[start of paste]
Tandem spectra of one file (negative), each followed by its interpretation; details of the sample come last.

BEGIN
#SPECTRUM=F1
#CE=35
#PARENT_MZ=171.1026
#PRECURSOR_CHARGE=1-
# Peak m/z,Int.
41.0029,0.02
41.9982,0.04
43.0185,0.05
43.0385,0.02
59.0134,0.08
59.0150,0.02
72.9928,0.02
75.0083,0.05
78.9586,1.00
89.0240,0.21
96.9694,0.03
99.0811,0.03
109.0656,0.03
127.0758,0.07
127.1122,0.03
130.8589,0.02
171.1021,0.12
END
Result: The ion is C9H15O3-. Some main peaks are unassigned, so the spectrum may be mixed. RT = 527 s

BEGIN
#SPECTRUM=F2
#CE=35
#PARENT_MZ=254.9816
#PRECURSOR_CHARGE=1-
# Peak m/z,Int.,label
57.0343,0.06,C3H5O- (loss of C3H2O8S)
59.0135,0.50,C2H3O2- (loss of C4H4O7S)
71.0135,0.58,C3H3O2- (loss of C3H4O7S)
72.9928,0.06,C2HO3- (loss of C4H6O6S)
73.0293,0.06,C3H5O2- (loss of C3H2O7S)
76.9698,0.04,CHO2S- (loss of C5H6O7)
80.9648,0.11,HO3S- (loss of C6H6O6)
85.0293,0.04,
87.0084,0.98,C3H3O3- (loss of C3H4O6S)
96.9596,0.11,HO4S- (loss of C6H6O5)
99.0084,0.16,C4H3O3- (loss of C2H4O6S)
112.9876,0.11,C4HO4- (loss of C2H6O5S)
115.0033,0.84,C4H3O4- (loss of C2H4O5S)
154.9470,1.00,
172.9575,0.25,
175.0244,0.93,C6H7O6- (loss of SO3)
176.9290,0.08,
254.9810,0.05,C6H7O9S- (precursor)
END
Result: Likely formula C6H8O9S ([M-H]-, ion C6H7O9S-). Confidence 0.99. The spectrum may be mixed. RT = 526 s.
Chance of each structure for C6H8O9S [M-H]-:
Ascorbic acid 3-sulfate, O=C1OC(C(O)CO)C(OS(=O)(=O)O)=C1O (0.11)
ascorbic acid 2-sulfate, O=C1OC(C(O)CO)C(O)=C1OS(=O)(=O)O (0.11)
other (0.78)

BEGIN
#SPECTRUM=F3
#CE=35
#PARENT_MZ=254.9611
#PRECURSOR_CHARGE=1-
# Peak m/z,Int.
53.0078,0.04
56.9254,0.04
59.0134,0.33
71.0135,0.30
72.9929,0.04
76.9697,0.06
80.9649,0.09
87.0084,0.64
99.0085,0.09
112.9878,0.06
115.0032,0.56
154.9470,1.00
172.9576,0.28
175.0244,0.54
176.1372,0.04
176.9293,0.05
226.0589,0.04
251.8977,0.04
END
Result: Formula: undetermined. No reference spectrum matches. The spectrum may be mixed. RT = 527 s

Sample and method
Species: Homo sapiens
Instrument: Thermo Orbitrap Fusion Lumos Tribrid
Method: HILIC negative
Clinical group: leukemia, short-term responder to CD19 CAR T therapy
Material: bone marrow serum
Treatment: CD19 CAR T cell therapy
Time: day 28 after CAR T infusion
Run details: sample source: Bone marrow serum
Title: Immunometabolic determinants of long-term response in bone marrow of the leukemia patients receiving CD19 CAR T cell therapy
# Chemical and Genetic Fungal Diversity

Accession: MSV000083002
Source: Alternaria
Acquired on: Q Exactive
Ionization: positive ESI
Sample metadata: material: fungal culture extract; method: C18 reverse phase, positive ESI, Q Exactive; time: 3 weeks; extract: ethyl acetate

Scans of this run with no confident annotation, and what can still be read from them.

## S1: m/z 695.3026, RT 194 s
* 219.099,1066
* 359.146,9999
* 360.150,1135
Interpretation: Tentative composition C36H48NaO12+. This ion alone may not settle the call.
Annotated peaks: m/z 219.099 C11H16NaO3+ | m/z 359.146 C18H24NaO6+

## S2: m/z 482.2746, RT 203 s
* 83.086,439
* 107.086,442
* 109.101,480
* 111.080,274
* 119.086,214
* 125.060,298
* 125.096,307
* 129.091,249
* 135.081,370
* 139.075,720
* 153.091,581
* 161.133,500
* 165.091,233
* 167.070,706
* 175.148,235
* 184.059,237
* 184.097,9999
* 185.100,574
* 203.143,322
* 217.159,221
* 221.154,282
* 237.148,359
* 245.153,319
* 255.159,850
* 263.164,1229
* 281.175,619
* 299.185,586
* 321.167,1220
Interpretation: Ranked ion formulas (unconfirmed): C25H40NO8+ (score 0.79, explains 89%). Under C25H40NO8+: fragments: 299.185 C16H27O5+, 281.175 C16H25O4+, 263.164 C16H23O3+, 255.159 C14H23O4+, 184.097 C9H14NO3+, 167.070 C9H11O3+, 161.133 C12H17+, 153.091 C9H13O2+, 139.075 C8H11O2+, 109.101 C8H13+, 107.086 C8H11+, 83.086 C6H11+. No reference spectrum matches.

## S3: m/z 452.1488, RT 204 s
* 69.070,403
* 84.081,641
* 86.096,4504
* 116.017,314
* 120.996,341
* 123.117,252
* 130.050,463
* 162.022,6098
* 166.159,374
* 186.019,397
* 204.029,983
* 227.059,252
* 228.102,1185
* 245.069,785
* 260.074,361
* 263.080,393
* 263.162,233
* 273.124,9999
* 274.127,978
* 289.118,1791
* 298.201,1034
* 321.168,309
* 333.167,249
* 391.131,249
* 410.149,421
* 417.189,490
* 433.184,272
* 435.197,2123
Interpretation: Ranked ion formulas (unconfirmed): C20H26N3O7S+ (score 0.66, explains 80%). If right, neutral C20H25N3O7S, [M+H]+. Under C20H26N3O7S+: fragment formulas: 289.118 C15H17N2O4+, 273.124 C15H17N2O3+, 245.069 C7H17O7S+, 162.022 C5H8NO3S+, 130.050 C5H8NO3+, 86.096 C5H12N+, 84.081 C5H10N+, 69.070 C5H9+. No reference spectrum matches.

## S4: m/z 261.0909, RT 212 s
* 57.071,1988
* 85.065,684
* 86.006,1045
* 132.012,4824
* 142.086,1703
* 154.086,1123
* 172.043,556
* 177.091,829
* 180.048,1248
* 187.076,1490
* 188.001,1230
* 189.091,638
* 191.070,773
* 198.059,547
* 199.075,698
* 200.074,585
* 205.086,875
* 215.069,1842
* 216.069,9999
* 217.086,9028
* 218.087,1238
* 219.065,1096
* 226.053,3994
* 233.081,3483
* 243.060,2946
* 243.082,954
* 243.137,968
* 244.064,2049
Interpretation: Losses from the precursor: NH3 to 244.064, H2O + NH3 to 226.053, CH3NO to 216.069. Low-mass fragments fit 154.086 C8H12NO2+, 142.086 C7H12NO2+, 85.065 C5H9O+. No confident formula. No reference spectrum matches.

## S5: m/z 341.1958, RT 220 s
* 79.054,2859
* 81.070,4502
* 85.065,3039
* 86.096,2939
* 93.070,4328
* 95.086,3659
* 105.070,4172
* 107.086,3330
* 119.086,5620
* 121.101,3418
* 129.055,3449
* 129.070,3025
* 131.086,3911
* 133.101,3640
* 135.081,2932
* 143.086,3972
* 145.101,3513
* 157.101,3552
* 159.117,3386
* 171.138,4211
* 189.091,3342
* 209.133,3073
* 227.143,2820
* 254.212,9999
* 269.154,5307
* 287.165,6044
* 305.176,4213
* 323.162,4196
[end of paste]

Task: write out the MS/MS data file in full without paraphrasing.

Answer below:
Tandem spectra of one file (negative), each followed by its interpretation; details of the sample come last.

BEGIN
#SPECTRUM=F1
#CE=35
#PARENT_MZ=171.1026
#PRECURSOR_CHARGE=1-
# Peak m/z,Int.
41.0029,0.02
41.9982,0.04
43.0185,0.05
43.0385,0.02
59.0134,0.08
59.0150,0.02
72.9928,0.02
75.0083,0.05
78.9586,1.00
89.0240,0.21
96.9694,0.03
99.0811,0.03
109.0656,0.03
127.0758,0.07
127.1122,0.03
130.8589,0.02
171.1021,0.12
END
Result: The ion is C9H15O3-. Some main peaks are unassigned, so the spectrum may be mixed. RT = 527 s

BEGIN
#SPECTRUM=F2
#CE=35
#PARENT_MZ=254.9816
#PRECURSOR_CHARGE=1-
# Peak m/z,Int.,label
57.0343,0.06,C3H5O- (loss of C3H2O8S)
59.0135,0.50,C2H3O2- (loss of C4H4O7S)
71.0135,0.58,C3H3O2- (loss of C3H4O7S)
72.9928,0.06,C2HO3- (loss of C4H6O6S)
73.0293,0.06,C3H5O2- (loss of C3H2O7S)
76.9698,0.04,CHO2S- (loss of C5H6O7)
80.9648,0.11,HO3S- (loss of C6H6O6)
85.0293,0.04,
87.0084,0.98,C3H3O3- (loss of C3H4O6S)
96.9596,0.11,HO4S- (loss of C6H6O5)
99.0084,0.16,C4H3O3- (loss of C2H4O6S)
112.9876,0.11,C4HO4- (loss of C2H6O5S)
115.0033,0.84,C4H3O4- (loss of C2H4O5S)
154.9470,1.00,
172.9575,0.25,
175.0244,0.93,C6H7O6- (loss of SO3)
176.9290,0.08,
254.9810,0.05,C6H7O9S- (precursor)
END
Result: Likely formula C6H8O9S ([M-H]-, ion C6H7O9S-). Confidence 0.99. The spectrum may be mixed. RT = 526 s.
Chance of each structure for C6H8O9S [M-H]-:
Ascorbic acid 3-sulfate, O=C1OC(C(O)CO)C(OS(=O)(=O)O)=C1O (0.11)
ascorbic acid 2-sulfate, O=C1OC(C(O)CO)C(O)=C1OS(=O)(=O)O (0.11)
other (0.78)

BEGIN
#SPECTRUM=F3
#CE=35
#PARENT_MZ=254.9611
#PRECURSOR_CHARGE=1-
# Peak m/z,Int.
53.0078,0.04
56.9254,0.04
59.0134,0.33
71.0135,0.30
72.9929,0.04
76.9697,0.06
80.9649,0.09
87.0084,0.64
99.0085,0.09
112.9878,0.06
115.0032,0.56
154.9470,1.00
172.9576,0.28
175.0244,0.54
176.1372,0.04
176.9293,0.05
226.0589,0.04
251.8977,0.04
END
Result: Formula: undetermined. No reference spectrum matches. The spectrum may be mixed. RT = 527 s

Sample and method
Species: Homo sapiens
Instrument: Thermo Orbitrap Fusion Lumos Tribrid
Method: HILIC negative
Clinical group: leukemia, short-term responder to CD19 CAR T therapy
Material: bone marrow serum
Treatment: CD19 CAR T cell therapy
Time: day 28 after CAR T infusion
Run details: sample source: Bone marrow serum
Title: Immunometabolic determinants of long-term response in bone marrow of the leukemia patients receiving CD19 CAR T cell therapy
# Chemical and Genetic Fungal Diversity

Accession: MSV000083002
Source: Alternaria
Acquired on: Q Exactive
Ionization: positive ESI
Sample metadata: material: fungal culture extract; method: C18 reverse phase, positive ESI, Q Exactive; time: 3 weeks; extract: ethyl acetate

Scans of this run with no confident annotation, and what can still be read from them.

## S1: m/z 695.3026, RT 194 s
* 219.099,1066
* 359.146,9999
* 360.150,1135
Interpretation: Tentative composition C36H48NaO12+. This ion alone may not settle the call.
Annotated peaks: m/z 219.099 C11H16NaO3+ | m/z 359.146 C18H24NaO6+

## S2: m/z 482.2746, RT 203 s
* 83.086,439
* 107.086,442
* 109.101,480
* 111.080,274
* 119.086,214
* 125.060,298
* 125.096,307
* 129.091,249
* 135.081,370
* 139.075,720
* 153.091,581
* 161.133,500
* 165.091,233
* 167.070,706
* 175.148,235
* 184.059,237
* 184.097,9999
* 185.100,574
* 203.143,322
* 217.159,221
* 221.154,282
* 237.148,359
* 245.153,319
* 255.159,850
* 263.164,1229
* 281.175,619
* 299.185,586
* 321.167,1220
Interpretation: Ranked ion formulas (unconfirmed): C25H40NO8+ (score 0.79, explains 89%). Under C25H40NO8+: fragments: 299.185 C16H27O5+, 281.175 C16H25O4+, 263.164 C16H23O3+, 255.159 C14H23O4+, 184.097 C9H14NO3+, 167.070 C9H11O3+, 161.133 C12H17+, 153.091 C9H13O2+, 139.075 C8H11O2+, 109.101 C8H13+, 107.086 C8H11+, 83.086 C6H11+. No reference spectrum matches.

## S3: m/z 452.1488, RT 204 s
* 69.070,403
* 84.081,641
* 86.096,4504
* 116.017,314
* 120.996,341
* 123.117,252
* 130.050,463
* 162.022,6098
* 166.159,374
* 186.019,397
* 204.029,983
* 227.059,252
* 228.102,1185
* 245.069,785
* 260.074,361
* 263.080,393
* 263.162,233
* 273.124,9999
* 274.127,978
* 289.118,1791
* 298.201,1034
* 321.168,309
* 333.167,249
* 391.131,249
* 410.149,421
* 417.189,490
* 433.184,272
* 435.197,2123
Interpretation: Ranked ion formulas (unconfirmed): C20H26N3O7S+ (score 0.66, explains 80%). If right, neutral C20H25N3O7S, [M+H]+. Under C20H26N3O7S+: fragment formulas: 289.118 C15H17N2O4+, 273.124 C15H17N2O3+, 245.069 C7H17O7S+, 162.022 C5H8NO3S+, 130.050 C5H8NO3+, 86.096 C5H12N+, 84.081 C5H10N+, 69.070 C5H9+. No reference spectrum matches.

## S4: m/z 261.0909, RT 212 s
* 57.071,1988
* 85.065,684
* 86.006,1045
* 132.012,4824
* 142.086,1703
* 154.086,1123
* 172.043,556
* 177.091,829
* 180.048,1248
* 187.076,1490
* 188.001,1230
* 189.091,638
* 191.070,773
* 198.059,547
* 199.075,698
* 200.074,585
* 205.086,875
* 215.069,1842
* 216.069,9999
* 217.086,9028
* 218.087,1238
* 219.065,1096
* 226.053,3994
* 233.081,3483
* 243.060,2946
* 243.082,954
* 243.137,968
* 244.064,2049
Interpretation: Losses from the precursor: NH3 to 244.064, H2O + NH3 to 226.053, CH3NO to 216.069. Low-mass fragments fit 154.086 C8H12NO2+, 142.086 C7H12NO2+, 85.065 C5H9O+. No confident formula. No reference spectrum matches.

## S5: m/z 341.1958, RT 220 s
* 79.054,2859
* 81.070,4502
* 85.065,3039
* 86.096,2939
* 93.070,4328
* 95.086,3659
* 105.070,4172
* 107.086,3330
* 119.086,5620
* 121.101,3418
* 129.055,3449
* 129.070,3025
* 131.086,3911
* 133.101,3640
* 135.081,2932
* 143.086,3972
* 145.101,3513
* 157.101,3552
* 159.117,3386
* 171.138,4211
* 189.091,3342
* 209.133,3073
* 227.143,2820
* 254.212,9999
* 269.154,5307
* 287.165,6044
* 305.176,4213
* 323.162,4196